New Orleans, Louisiana
June 26, 2016
June 26, 2016
August 28, 2016
Session Choices: 1. Comparison and Assessment of Various Study Abroad Models in Achieving Global Competencies 2. Cross cultural diversity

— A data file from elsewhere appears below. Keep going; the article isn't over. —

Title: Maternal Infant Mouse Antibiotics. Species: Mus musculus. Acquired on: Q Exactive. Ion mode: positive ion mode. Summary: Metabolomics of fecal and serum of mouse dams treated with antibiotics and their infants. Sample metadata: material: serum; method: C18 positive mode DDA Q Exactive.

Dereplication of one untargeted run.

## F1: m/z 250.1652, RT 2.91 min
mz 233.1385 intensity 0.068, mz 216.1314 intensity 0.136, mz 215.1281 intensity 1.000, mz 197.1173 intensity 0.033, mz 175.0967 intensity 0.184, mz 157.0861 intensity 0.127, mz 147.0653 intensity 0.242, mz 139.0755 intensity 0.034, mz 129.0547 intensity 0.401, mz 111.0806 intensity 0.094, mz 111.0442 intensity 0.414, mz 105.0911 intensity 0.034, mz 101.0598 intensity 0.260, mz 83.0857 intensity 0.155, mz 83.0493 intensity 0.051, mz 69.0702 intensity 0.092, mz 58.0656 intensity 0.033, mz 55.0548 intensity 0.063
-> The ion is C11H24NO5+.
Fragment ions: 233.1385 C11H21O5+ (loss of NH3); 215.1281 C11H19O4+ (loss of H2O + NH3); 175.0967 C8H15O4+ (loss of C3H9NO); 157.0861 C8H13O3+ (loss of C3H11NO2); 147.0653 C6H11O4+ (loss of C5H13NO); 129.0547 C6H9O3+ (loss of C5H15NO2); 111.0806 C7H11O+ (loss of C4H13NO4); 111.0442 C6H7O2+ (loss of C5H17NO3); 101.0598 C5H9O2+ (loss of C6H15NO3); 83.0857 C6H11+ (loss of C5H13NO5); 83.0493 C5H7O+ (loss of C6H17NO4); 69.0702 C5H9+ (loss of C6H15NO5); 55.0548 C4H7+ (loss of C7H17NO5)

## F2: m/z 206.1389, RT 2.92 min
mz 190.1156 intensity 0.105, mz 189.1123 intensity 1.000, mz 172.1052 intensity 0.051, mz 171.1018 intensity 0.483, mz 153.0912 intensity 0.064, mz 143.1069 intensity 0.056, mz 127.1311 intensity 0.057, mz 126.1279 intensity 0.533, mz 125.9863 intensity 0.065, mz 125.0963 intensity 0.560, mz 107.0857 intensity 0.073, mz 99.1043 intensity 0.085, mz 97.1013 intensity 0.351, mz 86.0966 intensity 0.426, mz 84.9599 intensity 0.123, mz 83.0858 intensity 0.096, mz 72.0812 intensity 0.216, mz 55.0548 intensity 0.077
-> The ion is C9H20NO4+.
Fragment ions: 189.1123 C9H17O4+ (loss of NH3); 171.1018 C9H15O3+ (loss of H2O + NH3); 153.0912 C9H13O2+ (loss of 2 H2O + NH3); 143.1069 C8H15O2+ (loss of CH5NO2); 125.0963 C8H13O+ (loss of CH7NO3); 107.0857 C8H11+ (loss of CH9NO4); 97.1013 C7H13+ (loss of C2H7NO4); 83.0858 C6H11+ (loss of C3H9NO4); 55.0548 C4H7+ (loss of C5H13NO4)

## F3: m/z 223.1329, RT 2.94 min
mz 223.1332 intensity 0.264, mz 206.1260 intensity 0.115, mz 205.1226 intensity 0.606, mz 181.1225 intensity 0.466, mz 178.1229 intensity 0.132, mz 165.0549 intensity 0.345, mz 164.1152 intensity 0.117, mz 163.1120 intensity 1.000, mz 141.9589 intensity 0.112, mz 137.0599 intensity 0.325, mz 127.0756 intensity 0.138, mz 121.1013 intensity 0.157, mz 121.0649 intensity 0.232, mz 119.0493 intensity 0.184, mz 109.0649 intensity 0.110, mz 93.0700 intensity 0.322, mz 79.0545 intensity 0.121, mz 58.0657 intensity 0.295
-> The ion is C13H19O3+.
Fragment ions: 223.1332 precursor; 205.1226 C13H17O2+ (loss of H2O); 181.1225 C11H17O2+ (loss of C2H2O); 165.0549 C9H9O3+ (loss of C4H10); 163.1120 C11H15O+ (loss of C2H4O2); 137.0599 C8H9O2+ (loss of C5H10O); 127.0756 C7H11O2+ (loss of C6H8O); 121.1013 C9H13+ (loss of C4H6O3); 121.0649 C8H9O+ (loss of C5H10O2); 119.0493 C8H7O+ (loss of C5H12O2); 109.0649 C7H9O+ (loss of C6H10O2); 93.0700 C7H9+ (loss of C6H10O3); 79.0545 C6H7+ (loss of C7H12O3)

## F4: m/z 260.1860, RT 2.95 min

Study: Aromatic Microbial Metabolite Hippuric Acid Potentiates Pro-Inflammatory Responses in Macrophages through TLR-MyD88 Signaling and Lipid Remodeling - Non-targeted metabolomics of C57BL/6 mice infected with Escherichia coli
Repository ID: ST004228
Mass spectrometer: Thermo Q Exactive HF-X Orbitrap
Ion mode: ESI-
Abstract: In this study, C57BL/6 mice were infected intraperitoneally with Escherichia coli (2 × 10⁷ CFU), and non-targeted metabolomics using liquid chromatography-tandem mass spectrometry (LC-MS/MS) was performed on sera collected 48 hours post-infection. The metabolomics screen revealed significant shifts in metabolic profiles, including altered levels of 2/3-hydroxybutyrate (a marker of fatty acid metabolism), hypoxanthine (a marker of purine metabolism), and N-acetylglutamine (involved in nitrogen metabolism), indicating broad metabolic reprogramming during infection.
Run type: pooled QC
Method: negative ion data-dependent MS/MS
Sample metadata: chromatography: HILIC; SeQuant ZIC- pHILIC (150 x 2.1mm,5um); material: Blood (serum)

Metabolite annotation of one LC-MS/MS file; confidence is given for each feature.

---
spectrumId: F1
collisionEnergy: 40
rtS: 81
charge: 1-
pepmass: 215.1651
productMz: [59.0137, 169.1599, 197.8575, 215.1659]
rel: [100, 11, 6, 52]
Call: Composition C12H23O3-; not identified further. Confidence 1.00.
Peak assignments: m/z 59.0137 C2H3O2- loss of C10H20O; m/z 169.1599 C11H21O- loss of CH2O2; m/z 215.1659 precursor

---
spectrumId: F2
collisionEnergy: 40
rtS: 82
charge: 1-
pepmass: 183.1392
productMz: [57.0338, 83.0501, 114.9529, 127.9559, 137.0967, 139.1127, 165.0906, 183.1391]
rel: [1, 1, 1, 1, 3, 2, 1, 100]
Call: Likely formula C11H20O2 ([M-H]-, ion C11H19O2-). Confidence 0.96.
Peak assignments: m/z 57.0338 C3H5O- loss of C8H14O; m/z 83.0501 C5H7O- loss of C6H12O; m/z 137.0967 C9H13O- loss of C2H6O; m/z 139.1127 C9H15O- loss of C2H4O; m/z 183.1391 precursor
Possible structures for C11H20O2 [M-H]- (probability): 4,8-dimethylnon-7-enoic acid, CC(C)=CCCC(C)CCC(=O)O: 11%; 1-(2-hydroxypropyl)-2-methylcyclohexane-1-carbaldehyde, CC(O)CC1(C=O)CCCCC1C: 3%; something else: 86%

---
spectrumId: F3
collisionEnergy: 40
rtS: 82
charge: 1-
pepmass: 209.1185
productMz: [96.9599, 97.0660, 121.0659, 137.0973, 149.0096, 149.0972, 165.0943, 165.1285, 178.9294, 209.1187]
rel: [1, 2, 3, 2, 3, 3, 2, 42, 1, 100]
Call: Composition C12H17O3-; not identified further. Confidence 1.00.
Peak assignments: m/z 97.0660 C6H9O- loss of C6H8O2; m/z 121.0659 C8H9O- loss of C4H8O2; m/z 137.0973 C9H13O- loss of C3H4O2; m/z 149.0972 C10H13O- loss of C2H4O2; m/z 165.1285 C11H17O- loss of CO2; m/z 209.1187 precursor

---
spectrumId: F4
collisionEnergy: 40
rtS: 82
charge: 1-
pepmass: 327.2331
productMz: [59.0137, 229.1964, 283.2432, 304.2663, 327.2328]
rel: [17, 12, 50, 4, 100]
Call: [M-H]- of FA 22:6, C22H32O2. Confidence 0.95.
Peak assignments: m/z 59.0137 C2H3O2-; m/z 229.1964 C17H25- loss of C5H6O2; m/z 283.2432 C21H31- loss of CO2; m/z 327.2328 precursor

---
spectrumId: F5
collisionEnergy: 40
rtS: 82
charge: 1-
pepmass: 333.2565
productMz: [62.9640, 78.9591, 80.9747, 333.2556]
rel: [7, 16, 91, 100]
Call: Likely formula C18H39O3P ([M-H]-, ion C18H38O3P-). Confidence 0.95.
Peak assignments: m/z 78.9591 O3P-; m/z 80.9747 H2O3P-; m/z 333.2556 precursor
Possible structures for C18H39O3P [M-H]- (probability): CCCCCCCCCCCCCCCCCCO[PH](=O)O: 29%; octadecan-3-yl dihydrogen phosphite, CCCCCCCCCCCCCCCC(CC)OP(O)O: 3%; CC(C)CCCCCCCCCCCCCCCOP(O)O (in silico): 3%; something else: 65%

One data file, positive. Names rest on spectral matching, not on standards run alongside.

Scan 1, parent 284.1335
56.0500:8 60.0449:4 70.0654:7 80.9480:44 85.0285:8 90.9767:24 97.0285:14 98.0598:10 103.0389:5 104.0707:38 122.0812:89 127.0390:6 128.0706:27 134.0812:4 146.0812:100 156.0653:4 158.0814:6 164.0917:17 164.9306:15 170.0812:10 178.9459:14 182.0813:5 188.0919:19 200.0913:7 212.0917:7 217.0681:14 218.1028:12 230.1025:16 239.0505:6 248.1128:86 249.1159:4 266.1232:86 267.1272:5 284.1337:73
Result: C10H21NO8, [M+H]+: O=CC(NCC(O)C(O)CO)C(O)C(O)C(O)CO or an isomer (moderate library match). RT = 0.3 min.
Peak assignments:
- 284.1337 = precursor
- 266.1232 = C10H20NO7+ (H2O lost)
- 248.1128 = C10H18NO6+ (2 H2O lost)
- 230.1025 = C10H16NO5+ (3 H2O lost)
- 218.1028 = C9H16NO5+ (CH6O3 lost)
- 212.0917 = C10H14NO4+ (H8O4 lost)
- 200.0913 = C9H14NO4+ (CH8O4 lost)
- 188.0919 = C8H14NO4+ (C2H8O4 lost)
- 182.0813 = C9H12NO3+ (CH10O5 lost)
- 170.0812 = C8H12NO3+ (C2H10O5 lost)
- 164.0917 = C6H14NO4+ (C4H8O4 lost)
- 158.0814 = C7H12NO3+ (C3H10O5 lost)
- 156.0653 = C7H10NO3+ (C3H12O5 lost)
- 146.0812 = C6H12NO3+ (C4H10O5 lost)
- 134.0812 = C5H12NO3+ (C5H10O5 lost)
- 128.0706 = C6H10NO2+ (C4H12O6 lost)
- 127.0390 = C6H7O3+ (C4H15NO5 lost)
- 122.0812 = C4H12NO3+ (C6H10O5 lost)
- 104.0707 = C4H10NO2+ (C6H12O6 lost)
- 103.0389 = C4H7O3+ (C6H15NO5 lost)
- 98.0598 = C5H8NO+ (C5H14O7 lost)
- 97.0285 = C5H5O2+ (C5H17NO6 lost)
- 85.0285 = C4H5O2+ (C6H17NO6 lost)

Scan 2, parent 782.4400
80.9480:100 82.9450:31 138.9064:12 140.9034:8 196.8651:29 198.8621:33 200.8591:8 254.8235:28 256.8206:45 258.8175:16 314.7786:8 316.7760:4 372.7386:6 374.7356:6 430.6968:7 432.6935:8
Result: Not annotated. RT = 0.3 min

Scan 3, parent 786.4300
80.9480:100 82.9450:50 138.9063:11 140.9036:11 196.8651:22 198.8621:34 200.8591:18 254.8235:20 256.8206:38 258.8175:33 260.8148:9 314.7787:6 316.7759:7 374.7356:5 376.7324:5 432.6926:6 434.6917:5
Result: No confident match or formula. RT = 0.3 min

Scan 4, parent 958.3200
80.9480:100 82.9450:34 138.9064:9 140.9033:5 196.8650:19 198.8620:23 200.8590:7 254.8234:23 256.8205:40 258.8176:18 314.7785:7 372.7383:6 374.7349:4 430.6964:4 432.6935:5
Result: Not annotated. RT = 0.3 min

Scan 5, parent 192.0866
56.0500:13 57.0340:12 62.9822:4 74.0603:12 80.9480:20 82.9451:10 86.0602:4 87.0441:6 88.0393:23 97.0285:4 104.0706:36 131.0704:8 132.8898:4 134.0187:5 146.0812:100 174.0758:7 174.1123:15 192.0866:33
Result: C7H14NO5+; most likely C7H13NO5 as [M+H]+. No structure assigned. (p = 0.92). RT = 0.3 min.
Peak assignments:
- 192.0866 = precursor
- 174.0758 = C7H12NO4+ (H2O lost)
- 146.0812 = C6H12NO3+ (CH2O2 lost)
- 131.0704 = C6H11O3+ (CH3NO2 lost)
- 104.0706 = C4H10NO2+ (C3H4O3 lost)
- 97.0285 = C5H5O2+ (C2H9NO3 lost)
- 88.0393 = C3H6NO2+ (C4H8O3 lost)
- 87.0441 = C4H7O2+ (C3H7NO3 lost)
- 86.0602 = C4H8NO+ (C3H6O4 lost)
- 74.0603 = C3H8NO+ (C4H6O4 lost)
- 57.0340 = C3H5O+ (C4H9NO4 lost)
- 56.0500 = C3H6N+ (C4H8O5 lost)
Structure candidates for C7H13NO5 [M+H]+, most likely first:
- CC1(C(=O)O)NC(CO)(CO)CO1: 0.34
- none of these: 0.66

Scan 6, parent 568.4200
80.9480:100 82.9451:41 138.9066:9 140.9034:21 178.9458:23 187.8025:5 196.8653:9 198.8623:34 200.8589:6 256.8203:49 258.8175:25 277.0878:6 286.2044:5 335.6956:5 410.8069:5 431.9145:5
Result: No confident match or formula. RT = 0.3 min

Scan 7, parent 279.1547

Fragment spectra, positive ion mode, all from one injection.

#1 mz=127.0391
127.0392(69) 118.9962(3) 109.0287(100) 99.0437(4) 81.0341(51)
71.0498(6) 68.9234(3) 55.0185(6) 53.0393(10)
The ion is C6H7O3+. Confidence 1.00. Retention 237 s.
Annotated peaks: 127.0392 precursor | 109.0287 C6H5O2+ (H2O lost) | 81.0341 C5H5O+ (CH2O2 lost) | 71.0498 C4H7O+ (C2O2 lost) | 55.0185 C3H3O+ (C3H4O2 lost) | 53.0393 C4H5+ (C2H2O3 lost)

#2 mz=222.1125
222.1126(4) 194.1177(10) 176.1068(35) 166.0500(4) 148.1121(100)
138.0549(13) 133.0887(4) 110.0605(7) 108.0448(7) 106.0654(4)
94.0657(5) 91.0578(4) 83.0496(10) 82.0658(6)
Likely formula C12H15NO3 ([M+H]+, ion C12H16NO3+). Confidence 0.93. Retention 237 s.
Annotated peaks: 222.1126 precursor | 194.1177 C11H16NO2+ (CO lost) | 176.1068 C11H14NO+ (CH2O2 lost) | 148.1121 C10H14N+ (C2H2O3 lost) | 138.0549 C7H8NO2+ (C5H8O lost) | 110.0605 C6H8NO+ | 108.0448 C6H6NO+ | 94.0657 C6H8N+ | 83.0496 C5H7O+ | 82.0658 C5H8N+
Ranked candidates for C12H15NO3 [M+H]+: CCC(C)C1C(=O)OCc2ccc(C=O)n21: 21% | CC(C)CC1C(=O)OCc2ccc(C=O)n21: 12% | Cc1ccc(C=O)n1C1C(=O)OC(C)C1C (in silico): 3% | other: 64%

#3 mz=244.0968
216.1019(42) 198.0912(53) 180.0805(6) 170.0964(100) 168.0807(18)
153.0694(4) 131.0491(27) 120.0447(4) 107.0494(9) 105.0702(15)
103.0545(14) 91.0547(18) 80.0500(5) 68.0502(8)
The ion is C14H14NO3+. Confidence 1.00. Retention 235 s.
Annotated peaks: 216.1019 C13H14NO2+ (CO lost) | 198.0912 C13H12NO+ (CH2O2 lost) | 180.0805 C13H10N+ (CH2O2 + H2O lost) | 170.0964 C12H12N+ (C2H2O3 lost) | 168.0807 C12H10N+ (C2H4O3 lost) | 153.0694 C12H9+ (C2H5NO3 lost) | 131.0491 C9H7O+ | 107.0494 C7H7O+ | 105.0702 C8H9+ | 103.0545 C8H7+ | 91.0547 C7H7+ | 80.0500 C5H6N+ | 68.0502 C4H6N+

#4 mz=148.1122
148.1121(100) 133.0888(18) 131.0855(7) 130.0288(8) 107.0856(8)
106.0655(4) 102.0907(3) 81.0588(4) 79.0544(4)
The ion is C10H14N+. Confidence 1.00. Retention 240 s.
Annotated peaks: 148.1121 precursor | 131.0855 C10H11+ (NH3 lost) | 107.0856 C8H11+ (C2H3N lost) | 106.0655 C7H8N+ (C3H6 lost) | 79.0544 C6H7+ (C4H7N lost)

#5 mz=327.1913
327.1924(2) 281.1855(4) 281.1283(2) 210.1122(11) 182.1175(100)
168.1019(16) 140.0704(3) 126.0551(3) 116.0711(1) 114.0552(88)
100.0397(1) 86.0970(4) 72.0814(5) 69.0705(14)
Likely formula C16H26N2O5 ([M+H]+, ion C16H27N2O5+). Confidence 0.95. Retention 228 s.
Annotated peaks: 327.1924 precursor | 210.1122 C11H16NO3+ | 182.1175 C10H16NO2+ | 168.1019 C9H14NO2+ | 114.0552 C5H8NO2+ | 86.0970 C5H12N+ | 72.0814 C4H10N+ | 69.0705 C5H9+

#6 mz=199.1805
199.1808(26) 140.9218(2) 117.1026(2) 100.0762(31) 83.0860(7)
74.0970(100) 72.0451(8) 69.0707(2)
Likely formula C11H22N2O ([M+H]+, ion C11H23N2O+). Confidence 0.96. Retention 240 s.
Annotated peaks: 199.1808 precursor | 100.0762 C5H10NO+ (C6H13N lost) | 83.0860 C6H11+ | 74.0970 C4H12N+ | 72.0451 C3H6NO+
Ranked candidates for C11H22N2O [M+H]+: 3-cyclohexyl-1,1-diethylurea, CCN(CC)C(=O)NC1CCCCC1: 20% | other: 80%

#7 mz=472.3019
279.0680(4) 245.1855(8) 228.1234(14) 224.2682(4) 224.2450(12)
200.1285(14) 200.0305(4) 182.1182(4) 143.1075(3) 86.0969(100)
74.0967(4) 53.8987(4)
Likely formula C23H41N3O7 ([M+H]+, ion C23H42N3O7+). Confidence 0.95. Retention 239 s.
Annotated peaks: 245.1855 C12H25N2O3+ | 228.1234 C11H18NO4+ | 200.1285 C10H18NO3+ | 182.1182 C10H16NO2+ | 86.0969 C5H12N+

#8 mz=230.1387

Universities are challenged to graduate students who are globally competent/prepared or have a global perspective. But how to measure this? As part of a much larger study of the effectiveness of various forms of international experiences, we have used a comprehensive instrument to survey our incoming engineering students relative to their demographics, global experiences, and global perspectives. To do this we have incorporated the Global Perspective Inventory (GPI), a nationally normed instrument that measures students’ global learning and development. Specifically, the GPI’s three components measure how a student thinks (i.e., cognitive domain); how a student views him/herself as an individual with a cultural heritage (i.e., Intrapersonal domain); and how a student relates to people from other cultures, backgrounds, and values (i.e., Interpersonal domain). We have done this to better understand the level of global preparedness of our incoming freshmen, and particularly, how this is influenced by their demographic factors and experiences prior to entering college. In this paper we present our findings and provide recommendation for engineering faculty, including how to better identify/target those students who may enter with relatively low levels of global “competence,” as well as those at the higher end. For example, findings to date suggest that a large number of students enter the university with a relatively high level of global preparedness/competence. We found that over two-thirds of entering students had a passport (i.e., an indication of global travel). Perhaps not surprising, the Interpersonal interaction (Social Interaction dimension) of the GPI was associated with the largest number of significant differences across the various factors. While students from suburban areas tended to have the highest GPI levels for this dimension, this was also true for students from rural areas and small towns if one or more parents had an advanced degree. We also found a somewhat more disproportionately high number of female students were among those with the highest social interaction dimension of the GPI. Likewise, a disproportionate high number of foreign born students were in that same population, (although the number of foreign born students was quite low). In contrast, 94% of the low scores were born in the U.S. along with their parents and at least one grandparent. We are finding other trends in our data that coincide with our experience and intuition related to students' global competency, which will be fully addressed in the paper and presentation.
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